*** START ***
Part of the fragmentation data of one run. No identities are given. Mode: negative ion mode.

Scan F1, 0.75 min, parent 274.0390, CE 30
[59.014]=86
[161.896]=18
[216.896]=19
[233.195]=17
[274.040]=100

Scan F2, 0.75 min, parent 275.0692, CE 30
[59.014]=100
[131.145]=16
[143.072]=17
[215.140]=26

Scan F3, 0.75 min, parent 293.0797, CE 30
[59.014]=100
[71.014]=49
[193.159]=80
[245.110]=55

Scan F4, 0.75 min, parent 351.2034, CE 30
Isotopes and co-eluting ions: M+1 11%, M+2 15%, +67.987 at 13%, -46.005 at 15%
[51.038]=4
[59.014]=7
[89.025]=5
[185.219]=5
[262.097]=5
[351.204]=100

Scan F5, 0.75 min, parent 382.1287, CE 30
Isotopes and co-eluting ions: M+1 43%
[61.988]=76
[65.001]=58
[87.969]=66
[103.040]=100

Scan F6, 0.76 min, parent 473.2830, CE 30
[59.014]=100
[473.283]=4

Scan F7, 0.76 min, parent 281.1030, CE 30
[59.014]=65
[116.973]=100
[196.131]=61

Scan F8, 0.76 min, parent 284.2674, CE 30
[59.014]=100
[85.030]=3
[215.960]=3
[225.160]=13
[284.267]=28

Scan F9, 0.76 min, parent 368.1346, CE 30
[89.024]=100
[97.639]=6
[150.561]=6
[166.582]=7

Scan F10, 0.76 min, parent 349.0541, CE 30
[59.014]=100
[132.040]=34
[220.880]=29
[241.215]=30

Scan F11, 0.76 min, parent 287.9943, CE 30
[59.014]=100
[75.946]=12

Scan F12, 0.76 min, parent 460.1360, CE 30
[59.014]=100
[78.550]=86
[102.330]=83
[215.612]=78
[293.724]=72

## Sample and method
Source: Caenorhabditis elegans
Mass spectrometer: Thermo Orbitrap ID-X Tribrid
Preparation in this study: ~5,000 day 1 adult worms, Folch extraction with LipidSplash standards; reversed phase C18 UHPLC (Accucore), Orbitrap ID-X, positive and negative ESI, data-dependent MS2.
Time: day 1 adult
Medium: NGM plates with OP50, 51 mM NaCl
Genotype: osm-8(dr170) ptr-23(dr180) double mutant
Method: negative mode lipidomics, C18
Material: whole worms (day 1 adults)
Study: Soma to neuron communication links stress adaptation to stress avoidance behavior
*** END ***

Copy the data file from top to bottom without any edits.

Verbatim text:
Part of the fragmentation data of one run. No identities are given. Mode: negative ion mode.

Scan F1, 0.75 min, parent 274.0390, CE 30
[59.014]=86
[161.896]=18
[216.896]=19
[233.195]=17
[274.040]=100

Scan F2, 0.75 min, parent 275.0692, CE 30
[59.014]=100
[131.145]=16
[143.072]=17
[215.140]=26

Scan F3, 0.75 min, parent 293.0797, CE 30
[59.014]=100
[71.014]=49
[193.159]=80
[245.110]=55

Scan F4, 0.75 min, parent 351.2034, CE 30
Isotopes and co-eluting ions: M+1 11%, M+2 15%, +67.987 at 13%, -46.005 at 15%
[51.038]=4
[59.014]=7
[89.025]=5
[185.219]=5
[262.097]=5
[351.204]=100

Scan F5, 0.75 min, parent 382.1287, CE 30
Isotopes and co-eluting ions: M+1 43%
[61.988]=76
[65.001]=58
[87.969]=66
[103.040]=100

Scan F6, 0.76 min, parent 473.2830, CE 30
[59.014]=100
[473.283]=4

Scan F7, 0.76 min, parent 281.1030, CE 30
[59.014]=65
[116.973]=100
[196.131]=61

Scan F8, 0.76 min, parent 284.2674, CE 30
[59.014]=100
[85.030]=3
[215.960]=3
[225.160]=13
[284.267]=28

Scan F9, 0.76 min, parent 368.1346, CE 30
[89.024]=100
[97.639]=6
[150.561]=6
[166.582]=7

Scan F10, 0.76 min, parent 349.0541, CE 30
[59.014]=100
[132.040]=34
[220.880]=29
[241.215]=30

Scan F11, 0.76 min, parent 287.9943, CE 30
[59.014]=100
[75.946]=12

Scan F12, 0.76 min, parent 460.1360, CE 30
[59.014]=100
[78.550]=86
[102.330]=83
[215.612]=78
[293.724]=72

## Sample and method
Source: Caenorhabditis elegans
Mass spectrometer: Thermo Orbitrap ID-X Tribrid
Preparation in this study: ~5,000 day 1 adult worms, Folch extraction with LipidSplash standards; reversed phase C18 UHPLC (Accucore), Orbitrap ID-X, positive and negative ESI, data-dependent MS2.
Time: day 1 adult
Medium: NGM plates with OP50, 51 mM NaCl
Genotype: osm-8(dr170) ptr-23(dr180) double mutant
Method: negative mode lipidomics, C18
Material: whole worms (day 1 adults)
Study: Soma to neuron communication links stress adaptation to stress avoidance behavior